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Incidence and nature of the most common rugby injuries sustained in Argentina (1991–1997)
  1. E Bottini1,
  2. E J T Poggi1,
  3. F Luzuriaga1,
  4. F P Secin2
  1. 1Medical Committee of the Argentine Rugby Union (UAR)
  2. 2Urology Department, Centro de Educación Médica e Investigaciones Clínicas Norberto Quirno, Las Heras 2900, (1425) Capital Federal, Buenos Aires, Argentina
  1. Correspondence to: Dr F P Secin, Montes de Oca 630 6A (1270), Capital Federal, Buenos Aires, Argentina.

Abstract

Objective—To study the incidence of the most commonly sustained injuries in Argentine rugby and analyse them according to type, position and age of the players, and phase and time of play.

Methods—A prospective registry of injuries was constructed in different provincial unions of Argentina. Data were collected during a whole weekend each year from 1991 to 1997. χ2 with Yates correction test, contingency tables, odds ratios (OR), and 95% confidence intervals (CI) were calculated (Epi Info Version 6.04a).

Results—A total of 924 injuries were registered in 1296 rugby games, involving 38 933 players. The mean (SD) incidence per weekend was 2.4 (0.2)% (95% CI 2.22 to 2.53), and the number of injuries per season was 24 188. Overall, senior players suffered more injuries than those in younger divisions (OR = 1.53; 95% CI 1.34 to 1.76; p<0.0001). The most common type of injury was pulled muscles of the lower limbs (11.7%, p<0.0001). Overall, the knee was the most susceptible to injury (14.1%, p<0.0001). Senior players suffered more pulled muscles of the lower limbs (OR = 2.99; 95% CI 2.01 to 4.46; p<0.0001), ankle ligament distension (OR = 1.69; 95% CI 1.12 to 2.53; p = 0.01), knee trauma (OR = 1.69; 95% CI 1.06 to 2.68; p = 0.02), bleeding wounds on the face (OR = 3.86; 95% CI 2.24 to 6.70; p<0.0001), and knee ligament distension (OR = 2.14; 95% CI 1.16 to 3.96; p = 0.01). Younger players had a greater risk of suffering muscular or ligament injuries of the cervical column (OR = 3.0; 95% CI 1.05 to 10.08; p = 0.04). The forwards had a higher risk of injury (OR = 1.41; 95% CI 1.23 to 1.61; p<0.0001). The most commonly injured player was the flanker (15.5%, p<0.01), and the most common mechanism was in open play (33%). More injuries were sustained in the second half (OR = 1.17; 95% CI 1.03 to 1.34; p = 0.01).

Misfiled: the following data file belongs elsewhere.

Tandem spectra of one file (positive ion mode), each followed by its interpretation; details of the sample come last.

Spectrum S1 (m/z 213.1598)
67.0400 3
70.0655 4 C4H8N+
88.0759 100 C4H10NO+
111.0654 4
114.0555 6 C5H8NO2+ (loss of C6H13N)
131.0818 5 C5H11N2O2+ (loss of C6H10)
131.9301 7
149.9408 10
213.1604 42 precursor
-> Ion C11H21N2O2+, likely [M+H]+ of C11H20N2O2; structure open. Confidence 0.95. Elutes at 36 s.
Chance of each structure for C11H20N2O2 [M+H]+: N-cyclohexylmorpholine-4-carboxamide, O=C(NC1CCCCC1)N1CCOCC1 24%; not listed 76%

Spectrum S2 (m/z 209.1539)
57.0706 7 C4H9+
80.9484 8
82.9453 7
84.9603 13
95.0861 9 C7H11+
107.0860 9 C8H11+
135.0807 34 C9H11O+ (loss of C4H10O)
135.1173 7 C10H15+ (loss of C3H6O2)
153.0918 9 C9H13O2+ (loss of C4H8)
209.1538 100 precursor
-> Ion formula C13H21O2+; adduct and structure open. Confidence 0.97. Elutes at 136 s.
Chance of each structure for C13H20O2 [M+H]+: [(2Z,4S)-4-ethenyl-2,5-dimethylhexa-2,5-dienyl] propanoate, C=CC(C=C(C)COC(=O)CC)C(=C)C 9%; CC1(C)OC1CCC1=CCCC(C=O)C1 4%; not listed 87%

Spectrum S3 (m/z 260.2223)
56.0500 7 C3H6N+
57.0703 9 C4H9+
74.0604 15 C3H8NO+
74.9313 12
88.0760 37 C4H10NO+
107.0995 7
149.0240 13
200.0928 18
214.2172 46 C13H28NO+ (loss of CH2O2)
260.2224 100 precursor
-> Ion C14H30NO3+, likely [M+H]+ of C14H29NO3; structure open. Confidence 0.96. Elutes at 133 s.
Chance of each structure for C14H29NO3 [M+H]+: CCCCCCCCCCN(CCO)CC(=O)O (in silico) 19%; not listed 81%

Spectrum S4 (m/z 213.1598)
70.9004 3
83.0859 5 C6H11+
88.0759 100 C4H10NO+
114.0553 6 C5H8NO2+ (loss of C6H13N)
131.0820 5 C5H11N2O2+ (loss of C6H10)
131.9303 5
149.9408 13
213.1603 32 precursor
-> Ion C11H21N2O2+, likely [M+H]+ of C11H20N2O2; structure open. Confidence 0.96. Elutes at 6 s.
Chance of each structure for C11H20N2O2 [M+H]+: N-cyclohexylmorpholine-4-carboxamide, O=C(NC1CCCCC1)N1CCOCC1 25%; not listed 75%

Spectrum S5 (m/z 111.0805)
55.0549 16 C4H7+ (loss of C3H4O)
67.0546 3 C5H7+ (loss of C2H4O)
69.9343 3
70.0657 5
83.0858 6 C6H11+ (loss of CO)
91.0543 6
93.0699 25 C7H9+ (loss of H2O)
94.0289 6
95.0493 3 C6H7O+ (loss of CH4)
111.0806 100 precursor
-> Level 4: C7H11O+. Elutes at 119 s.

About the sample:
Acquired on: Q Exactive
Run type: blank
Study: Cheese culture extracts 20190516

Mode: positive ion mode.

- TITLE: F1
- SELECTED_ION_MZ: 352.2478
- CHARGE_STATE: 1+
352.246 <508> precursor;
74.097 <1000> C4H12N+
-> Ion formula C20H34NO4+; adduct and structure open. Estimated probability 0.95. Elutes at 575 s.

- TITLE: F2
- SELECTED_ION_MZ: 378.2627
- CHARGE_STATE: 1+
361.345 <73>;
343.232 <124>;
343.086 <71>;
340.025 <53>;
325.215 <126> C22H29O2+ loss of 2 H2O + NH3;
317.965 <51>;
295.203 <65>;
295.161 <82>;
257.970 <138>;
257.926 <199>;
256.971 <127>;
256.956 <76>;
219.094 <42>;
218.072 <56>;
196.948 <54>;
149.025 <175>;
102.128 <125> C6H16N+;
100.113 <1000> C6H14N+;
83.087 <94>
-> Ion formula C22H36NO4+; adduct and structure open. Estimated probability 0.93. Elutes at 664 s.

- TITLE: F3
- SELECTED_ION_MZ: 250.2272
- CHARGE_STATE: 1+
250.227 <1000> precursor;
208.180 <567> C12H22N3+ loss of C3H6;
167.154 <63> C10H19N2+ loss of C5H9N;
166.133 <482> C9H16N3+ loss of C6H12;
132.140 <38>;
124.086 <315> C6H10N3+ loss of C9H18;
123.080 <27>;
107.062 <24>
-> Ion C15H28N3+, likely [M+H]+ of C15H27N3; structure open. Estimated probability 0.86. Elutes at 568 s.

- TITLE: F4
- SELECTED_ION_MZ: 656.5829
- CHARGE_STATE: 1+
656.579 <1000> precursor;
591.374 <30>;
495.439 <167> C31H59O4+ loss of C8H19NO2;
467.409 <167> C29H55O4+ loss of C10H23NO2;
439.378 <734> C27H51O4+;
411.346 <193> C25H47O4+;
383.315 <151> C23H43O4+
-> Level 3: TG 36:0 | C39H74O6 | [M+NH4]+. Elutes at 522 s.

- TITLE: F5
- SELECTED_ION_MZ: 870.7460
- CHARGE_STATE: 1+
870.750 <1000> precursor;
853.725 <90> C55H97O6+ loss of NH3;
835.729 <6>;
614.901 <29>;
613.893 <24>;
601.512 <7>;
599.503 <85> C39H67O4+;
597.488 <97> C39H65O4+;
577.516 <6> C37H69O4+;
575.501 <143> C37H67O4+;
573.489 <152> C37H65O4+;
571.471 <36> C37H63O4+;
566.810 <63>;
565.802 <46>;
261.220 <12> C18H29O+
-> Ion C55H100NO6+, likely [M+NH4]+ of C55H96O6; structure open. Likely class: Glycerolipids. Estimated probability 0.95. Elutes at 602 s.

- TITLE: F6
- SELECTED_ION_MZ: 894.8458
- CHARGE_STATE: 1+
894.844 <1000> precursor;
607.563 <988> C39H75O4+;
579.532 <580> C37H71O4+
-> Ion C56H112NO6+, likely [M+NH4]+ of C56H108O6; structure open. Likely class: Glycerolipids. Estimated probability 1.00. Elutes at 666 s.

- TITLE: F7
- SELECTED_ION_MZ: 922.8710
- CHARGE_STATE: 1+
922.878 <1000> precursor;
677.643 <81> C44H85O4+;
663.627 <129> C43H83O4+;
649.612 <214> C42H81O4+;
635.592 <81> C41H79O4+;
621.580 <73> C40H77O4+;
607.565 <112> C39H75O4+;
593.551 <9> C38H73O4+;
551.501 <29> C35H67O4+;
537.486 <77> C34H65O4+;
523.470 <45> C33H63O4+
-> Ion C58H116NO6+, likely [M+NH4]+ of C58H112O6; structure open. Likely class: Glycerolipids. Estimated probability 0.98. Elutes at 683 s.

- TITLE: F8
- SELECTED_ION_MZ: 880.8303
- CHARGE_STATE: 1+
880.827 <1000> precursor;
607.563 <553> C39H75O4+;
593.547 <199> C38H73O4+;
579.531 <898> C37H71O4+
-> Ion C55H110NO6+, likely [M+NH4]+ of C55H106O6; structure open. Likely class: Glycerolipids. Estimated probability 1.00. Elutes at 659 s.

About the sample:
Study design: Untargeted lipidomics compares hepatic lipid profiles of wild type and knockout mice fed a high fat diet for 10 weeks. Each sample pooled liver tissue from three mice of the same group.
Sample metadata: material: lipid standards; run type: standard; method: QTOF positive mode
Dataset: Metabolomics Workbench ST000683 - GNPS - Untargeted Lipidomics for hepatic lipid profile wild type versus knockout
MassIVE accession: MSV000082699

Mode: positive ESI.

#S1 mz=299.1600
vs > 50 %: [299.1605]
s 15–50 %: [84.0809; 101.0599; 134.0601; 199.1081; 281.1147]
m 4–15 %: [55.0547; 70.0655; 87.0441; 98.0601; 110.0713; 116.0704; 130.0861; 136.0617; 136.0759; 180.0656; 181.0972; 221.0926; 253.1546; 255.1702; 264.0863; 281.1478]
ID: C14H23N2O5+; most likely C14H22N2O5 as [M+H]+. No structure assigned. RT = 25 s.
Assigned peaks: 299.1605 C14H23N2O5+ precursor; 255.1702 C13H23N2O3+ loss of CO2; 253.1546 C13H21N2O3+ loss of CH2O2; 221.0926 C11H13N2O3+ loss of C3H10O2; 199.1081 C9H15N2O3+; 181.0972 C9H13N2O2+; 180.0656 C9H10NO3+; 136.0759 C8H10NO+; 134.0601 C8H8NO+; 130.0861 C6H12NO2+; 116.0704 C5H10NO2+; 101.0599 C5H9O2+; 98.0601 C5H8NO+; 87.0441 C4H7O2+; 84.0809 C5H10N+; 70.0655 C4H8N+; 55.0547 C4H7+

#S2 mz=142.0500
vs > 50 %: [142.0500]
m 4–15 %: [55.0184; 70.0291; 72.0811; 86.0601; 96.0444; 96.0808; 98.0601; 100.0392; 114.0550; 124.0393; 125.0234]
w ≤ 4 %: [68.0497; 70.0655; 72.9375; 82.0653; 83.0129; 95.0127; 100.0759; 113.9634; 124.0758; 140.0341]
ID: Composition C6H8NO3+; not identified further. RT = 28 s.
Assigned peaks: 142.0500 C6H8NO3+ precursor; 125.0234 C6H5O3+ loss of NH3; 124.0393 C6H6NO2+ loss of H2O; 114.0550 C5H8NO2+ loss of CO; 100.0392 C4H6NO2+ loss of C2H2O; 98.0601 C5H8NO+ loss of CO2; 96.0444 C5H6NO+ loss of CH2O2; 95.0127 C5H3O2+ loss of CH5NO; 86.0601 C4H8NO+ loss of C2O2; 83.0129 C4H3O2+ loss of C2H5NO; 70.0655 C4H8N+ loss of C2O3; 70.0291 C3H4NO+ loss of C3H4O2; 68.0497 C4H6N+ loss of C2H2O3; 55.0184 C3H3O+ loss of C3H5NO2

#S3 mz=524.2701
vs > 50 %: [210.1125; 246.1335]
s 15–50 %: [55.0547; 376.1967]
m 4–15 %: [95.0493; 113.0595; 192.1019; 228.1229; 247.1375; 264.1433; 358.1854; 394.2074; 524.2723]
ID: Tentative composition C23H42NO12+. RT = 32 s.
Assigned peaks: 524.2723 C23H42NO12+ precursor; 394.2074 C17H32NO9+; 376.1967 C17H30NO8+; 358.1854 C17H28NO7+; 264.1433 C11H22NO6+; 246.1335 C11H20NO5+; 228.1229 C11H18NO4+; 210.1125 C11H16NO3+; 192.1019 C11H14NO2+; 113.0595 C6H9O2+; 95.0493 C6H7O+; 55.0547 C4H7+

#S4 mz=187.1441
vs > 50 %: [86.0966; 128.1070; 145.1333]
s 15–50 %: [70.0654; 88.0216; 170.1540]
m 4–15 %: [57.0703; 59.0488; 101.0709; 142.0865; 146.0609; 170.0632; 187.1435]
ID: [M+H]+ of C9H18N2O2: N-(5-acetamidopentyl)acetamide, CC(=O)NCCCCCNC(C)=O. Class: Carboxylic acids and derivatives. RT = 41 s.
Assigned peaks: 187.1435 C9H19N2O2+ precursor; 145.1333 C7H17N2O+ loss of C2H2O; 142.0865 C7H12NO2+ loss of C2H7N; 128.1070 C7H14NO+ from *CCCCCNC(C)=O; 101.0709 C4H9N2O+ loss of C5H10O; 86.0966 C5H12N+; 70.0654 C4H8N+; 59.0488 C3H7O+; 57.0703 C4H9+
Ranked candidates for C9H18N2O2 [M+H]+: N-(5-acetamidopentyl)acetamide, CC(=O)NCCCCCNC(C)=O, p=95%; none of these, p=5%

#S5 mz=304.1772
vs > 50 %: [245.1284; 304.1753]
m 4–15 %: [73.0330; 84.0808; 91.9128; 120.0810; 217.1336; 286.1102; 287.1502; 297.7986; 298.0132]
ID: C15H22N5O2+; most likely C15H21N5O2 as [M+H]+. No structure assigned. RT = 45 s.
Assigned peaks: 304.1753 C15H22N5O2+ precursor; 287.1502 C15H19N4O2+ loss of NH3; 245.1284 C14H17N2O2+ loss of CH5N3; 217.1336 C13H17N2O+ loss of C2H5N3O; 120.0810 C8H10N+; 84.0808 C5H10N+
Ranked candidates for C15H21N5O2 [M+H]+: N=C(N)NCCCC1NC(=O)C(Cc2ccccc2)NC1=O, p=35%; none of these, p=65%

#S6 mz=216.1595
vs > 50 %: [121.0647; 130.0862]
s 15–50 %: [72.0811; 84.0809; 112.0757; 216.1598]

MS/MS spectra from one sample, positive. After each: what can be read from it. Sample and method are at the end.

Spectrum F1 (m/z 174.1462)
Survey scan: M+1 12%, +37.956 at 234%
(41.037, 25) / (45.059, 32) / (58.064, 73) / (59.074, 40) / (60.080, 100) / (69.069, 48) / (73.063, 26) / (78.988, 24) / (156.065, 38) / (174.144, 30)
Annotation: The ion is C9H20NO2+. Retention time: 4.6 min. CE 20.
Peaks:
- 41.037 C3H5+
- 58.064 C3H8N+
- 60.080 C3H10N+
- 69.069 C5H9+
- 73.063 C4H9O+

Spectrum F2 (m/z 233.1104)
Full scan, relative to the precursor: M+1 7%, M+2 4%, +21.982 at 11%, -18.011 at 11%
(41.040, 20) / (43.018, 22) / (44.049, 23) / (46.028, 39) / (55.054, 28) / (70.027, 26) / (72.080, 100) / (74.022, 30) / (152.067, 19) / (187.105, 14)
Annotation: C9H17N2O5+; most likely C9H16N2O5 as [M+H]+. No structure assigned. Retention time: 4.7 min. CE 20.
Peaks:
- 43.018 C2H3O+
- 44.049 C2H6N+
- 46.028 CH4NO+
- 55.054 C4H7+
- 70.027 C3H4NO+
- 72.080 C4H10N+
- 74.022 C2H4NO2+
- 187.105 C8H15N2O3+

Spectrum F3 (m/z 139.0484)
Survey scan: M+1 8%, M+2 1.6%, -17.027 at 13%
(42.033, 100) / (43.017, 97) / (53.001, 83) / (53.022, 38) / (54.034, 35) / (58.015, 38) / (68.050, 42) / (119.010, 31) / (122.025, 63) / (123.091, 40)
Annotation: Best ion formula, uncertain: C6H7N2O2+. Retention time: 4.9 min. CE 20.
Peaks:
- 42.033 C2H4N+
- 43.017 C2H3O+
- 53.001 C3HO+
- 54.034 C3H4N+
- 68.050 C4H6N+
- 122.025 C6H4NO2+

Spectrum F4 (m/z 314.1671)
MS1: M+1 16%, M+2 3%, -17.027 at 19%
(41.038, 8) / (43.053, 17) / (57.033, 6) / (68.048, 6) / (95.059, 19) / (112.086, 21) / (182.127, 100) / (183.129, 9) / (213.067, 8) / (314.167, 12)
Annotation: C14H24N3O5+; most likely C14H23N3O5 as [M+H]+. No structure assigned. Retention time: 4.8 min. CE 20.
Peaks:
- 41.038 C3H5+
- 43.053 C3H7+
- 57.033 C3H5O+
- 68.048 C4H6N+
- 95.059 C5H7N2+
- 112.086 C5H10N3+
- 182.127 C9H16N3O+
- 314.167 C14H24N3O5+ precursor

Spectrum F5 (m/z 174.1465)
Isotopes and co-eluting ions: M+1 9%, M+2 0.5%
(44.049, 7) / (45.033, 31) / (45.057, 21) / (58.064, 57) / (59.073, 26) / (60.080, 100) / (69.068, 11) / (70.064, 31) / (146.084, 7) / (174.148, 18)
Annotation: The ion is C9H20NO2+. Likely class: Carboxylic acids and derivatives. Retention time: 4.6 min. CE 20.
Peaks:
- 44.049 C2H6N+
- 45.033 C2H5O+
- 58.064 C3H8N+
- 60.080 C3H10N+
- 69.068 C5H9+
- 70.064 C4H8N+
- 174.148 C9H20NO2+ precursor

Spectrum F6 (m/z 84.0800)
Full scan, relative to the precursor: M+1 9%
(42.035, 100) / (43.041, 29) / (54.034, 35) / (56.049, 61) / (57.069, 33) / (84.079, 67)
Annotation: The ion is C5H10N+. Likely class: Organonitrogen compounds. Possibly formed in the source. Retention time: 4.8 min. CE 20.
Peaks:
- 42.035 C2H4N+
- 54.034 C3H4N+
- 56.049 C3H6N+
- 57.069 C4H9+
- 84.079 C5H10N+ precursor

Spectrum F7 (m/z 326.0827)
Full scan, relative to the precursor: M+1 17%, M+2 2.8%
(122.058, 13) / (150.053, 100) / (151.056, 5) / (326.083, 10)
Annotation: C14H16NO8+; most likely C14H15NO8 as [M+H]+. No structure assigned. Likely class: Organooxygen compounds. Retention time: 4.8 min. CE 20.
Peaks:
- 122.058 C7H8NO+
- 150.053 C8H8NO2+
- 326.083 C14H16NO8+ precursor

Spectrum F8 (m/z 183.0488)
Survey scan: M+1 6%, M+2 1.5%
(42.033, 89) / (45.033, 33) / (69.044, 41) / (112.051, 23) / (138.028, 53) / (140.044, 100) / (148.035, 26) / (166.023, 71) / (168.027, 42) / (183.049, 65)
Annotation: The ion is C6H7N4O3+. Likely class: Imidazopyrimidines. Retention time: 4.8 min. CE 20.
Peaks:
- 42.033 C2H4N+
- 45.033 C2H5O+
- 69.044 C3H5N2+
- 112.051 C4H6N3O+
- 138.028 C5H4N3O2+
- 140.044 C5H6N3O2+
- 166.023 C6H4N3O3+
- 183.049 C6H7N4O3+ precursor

Conclusions—Injuries are the cause of significant morbidity among rugby players in Argentina. A more thorough investigation and a greater understanding of the mechanisms are crucial in order to update the rugby laws and reduce this high injury incidence.

  • trauma
  • rugby
  • injury
  • epidemiology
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